Housing advocates in Seattle nearly broke their mice hitting the refresh button on Wednesday afternoon, waiting for an update on the fate of the city’s controversial Mandatory Housing Affordability (MHA) policy.
At 4:30 p.m. they got their cheese:
The Seattle Office of the Hearing Examiner ruled largely in favor of the city in a suit brought by a coalition of neighborhood groups that tried to overturn the city’s MHA policy.
MHA “upzones” neighborhoods, readying them for tall, dense buildings, and leveling a fee on developers who do not make a portion of the units in these developments affordable.
Brought by the Seattle Coalition for Affordability, Livability and Equity (SCALE), the suit focused on the Environmental Impact Study (EIS) conducted by the city as part of the process of developing the MHA policy. Appellants challenged the adequacy of the study, focusing on whether or not the study went far enough to determine the potential impacts of putting more people into taller buildings near transit.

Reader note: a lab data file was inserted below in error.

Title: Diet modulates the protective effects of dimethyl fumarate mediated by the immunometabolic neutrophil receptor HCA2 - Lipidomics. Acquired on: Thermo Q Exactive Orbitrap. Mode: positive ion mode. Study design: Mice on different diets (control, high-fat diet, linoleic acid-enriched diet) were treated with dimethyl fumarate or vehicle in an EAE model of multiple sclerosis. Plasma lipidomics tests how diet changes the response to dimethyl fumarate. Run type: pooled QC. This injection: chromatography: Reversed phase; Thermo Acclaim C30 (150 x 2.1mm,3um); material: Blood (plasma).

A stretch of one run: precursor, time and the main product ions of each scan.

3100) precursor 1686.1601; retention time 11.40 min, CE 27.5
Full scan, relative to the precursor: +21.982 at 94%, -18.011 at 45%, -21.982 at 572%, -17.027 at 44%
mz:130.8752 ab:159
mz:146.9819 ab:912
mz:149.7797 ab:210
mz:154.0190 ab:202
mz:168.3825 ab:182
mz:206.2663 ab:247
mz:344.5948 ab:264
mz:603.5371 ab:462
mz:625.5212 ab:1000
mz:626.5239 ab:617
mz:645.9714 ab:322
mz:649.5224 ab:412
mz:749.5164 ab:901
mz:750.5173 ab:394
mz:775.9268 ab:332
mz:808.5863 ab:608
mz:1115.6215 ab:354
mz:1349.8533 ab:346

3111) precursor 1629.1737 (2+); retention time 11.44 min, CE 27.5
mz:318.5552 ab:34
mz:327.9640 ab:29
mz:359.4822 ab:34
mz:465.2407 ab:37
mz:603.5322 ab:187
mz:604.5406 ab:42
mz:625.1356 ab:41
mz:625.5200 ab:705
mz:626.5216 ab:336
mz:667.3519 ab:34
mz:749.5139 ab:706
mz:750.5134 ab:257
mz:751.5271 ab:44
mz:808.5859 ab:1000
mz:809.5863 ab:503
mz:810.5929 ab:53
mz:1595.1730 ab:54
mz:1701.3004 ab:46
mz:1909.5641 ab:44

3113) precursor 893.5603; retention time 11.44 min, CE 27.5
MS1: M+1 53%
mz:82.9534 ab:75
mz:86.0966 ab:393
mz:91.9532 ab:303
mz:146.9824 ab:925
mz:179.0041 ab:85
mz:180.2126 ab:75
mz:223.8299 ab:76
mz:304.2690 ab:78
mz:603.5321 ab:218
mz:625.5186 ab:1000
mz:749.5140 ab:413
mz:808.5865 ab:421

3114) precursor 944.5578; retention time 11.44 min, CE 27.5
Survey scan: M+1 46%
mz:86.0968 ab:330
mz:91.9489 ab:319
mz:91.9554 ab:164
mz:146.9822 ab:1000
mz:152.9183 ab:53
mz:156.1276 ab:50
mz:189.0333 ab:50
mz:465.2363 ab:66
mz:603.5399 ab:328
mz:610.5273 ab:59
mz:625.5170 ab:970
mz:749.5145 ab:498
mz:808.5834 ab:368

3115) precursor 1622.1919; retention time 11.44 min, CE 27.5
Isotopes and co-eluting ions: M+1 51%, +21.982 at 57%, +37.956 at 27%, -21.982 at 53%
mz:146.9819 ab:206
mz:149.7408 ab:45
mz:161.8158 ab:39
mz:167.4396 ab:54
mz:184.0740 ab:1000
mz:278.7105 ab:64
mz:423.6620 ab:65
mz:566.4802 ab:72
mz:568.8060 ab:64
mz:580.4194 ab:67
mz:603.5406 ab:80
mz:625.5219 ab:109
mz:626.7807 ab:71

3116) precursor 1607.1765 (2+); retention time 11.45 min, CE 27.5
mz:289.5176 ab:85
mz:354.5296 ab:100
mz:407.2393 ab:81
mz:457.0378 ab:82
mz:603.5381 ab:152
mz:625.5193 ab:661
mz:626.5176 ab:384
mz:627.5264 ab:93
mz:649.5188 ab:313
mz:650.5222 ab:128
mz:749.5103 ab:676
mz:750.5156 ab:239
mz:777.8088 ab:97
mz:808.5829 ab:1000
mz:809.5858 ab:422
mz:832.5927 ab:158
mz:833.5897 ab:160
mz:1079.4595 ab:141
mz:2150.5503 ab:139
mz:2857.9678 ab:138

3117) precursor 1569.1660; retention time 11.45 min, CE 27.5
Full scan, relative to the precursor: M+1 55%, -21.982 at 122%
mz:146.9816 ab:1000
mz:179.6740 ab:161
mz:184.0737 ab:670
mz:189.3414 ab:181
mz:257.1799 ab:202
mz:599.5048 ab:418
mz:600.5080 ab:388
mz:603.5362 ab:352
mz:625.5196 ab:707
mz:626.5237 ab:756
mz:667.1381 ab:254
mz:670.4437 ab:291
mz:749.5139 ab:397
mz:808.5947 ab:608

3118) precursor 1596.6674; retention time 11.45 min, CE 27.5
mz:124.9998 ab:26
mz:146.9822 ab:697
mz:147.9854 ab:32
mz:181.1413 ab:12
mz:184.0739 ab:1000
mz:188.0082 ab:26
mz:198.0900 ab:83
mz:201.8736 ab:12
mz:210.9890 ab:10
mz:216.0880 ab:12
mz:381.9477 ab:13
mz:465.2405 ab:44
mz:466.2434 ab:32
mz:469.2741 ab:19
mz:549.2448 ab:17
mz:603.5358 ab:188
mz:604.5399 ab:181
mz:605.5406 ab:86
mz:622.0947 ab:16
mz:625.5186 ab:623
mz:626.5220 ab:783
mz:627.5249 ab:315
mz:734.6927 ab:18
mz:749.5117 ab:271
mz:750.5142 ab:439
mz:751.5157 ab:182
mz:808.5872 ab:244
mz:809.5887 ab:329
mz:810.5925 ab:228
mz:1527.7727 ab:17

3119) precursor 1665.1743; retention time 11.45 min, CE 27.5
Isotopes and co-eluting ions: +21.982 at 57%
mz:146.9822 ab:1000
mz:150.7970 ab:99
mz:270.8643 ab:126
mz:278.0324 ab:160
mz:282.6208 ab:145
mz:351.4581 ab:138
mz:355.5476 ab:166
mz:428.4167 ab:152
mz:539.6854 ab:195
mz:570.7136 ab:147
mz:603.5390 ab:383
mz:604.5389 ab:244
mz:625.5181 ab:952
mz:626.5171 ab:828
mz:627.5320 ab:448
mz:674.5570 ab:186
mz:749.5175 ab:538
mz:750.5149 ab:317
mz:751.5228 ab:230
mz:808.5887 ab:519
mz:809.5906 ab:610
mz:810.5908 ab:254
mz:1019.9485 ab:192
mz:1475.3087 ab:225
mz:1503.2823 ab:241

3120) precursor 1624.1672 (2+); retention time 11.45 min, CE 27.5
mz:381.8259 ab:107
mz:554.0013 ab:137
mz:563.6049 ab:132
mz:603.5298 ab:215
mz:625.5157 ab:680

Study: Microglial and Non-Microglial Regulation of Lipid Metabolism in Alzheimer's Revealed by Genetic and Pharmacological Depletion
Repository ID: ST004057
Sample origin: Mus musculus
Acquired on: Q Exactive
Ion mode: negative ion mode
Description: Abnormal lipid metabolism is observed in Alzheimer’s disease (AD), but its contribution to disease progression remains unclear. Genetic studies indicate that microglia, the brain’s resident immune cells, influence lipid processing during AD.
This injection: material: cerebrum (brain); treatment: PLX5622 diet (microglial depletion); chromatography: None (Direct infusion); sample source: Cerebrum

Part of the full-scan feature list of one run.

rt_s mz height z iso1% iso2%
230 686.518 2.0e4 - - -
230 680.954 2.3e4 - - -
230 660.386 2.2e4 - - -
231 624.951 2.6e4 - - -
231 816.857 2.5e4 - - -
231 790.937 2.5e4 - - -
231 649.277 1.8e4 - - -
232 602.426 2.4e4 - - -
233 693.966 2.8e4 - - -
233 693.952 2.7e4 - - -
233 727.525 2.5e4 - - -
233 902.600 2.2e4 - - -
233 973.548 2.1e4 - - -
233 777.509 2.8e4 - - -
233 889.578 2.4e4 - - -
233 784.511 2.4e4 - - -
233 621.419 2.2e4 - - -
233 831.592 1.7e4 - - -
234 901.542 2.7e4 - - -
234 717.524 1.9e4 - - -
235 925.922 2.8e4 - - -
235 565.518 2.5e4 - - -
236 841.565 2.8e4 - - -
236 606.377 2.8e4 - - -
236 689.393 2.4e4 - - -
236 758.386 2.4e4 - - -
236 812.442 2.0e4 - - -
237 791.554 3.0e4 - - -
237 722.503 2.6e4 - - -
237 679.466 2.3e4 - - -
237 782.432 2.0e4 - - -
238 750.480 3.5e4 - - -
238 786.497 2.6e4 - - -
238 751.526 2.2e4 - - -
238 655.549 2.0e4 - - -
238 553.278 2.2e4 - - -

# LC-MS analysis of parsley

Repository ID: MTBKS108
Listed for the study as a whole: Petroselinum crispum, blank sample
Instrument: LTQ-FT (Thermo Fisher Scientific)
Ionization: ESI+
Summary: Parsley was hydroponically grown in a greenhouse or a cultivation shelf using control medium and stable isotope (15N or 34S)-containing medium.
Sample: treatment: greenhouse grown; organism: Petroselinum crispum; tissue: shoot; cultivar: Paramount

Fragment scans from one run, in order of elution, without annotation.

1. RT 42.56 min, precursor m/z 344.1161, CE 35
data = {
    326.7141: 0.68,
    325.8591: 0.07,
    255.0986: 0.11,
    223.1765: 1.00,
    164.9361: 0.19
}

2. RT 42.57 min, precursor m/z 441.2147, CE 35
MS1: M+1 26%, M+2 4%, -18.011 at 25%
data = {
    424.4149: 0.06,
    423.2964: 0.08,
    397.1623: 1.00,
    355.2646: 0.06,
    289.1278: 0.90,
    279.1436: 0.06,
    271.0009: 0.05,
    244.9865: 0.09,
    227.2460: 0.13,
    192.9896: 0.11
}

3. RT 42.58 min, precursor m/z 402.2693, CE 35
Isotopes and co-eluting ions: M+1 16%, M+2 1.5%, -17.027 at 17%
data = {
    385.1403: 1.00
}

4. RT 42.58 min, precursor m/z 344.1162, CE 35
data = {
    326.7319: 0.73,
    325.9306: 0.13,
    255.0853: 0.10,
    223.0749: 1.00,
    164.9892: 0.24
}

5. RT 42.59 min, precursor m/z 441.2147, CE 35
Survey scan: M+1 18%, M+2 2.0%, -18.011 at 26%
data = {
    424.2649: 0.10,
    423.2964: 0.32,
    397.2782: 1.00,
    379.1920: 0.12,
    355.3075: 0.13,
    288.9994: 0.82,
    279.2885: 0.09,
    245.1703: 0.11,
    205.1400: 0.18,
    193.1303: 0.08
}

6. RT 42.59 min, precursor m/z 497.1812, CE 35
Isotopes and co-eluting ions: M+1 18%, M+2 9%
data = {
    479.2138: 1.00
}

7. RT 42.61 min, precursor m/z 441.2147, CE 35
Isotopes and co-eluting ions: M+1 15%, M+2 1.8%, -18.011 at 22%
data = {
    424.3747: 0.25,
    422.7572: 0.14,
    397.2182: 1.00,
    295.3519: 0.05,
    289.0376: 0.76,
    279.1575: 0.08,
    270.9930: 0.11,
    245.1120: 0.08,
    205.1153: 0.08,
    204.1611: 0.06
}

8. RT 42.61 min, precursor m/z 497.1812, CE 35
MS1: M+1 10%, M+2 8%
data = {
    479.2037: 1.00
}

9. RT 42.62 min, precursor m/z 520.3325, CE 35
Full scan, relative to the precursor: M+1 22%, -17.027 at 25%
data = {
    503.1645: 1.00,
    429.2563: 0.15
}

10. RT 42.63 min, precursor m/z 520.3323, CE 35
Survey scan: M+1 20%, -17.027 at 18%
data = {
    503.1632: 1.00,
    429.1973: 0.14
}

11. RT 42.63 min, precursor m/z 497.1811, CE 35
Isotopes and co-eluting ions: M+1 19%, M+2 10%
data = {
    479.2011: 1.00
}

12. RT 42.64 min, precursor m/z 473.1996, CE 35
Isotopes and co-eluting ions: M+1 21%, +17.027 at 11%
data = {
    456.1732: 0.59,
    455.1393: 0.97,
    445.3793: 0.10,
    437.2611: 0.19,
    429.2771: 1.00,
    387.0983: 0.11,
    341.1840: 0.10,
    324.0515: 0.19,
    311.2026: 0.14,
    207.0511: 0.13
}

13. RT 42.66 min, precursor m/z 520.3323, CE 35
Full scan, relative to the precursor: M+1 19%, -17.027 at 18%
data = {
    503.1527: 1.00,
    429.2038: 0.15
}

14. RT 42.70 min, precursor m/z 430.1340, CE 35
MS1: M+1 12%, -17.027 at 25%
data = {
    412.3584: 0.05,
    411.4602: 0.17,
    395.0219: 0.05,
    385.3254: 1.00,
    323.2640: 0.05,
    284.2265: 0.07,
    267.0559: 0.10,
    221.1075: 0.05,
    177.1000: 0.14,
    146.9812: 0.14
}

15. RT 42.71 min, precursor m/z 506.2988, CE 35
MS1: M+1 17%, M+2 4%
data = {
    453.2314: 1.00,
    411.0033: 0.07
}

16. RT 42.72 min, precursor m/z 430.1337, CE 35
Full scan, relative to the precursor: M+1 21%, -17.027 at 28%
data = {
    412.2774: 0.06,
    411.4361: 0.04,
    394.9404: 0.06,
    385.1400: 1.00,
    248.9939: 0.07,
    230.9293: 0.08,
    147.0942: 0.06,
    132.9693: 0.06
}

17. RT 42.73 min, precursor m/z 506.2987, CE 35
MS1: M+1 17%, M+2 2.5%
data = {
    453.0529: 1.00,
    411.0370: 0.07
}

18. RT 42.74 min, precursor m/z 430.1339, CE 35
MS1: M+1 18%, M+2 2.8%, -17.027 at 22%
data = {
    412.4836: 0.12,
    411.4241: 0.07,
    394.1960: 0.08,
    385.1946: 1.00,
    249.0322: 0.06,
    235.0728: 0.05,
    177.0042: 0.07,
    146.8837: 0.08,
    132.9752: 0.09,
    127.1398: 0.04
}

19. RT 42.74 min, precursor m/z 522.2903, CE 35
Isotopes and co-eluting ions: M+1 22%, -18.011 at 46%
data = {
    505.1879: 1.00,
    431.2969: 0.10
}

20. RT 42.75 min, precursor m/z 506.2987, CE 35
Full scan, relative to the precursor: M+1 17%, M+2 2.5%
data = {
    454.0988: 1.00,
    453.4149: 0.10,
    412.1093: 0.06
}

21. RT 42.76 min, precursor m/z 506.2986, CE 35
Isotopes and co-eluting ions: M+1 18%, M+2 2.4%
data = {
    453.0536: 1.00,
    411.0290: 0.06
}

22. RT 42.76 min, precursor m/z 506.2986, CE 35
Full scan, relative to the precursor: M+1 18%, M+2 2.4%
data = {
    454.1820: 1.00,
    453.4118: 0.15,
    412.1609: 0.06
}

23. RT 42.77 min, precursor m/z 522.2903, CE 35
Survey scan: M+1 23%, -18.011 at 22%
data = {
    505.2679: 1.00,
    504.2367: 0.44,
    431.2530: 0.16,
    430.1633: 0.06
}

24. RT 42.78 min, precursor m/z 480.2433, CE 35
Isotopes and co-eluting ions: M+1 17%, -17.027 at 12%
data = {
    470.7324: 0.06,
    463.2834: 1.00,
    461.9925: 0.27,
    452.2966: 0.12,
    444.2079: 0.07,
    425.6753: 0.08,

It was always going to be an uphill battle for the community groups trying to fight the policy.
The Hearing Examiner “must give substantial weight” to the decisions of Seattle Department of Construction and Inspections director, leaving it to SCALE to prove that the highly technical EIS was insufficient.
They were not able to meet that standard.
Opponents of MHA did not show sufficient evidence that the EIS was flawed because they failed to prove that there was a probability that certain resources would be harmed by MHA, the examiner wrote.
Although some issues raised by SCALE didn’t have to be addressed by the city under environmental law, the city could have saved iself a lot of pain by presenting more granular data about the impact of MHA.
“…[T]he more ‘granular’ level of analysis called for and debated at the hearing may have averted at least some of the deeply felt community concern expressed in nearly four weeks of hearing and in a hearing process that has taken the better part of a year,” the examiner wrote.
That said, it was a substantial victory for the city outside of issues with the historic resources portion of the review.
“The ruling is a step forward for more affordable housing in Seattle,” Mayor Jenny Durkan said in a written statement.
Now we wait to see if the ruling is appealed to Superior Court.
Ashley Archibald is a Staff Reporter covering local government, policy and equity. Have a story idea? She can be can reached at ashleya (at) realchangenews (dot) org. Follow Ashley on Twitter @AshleyA_RC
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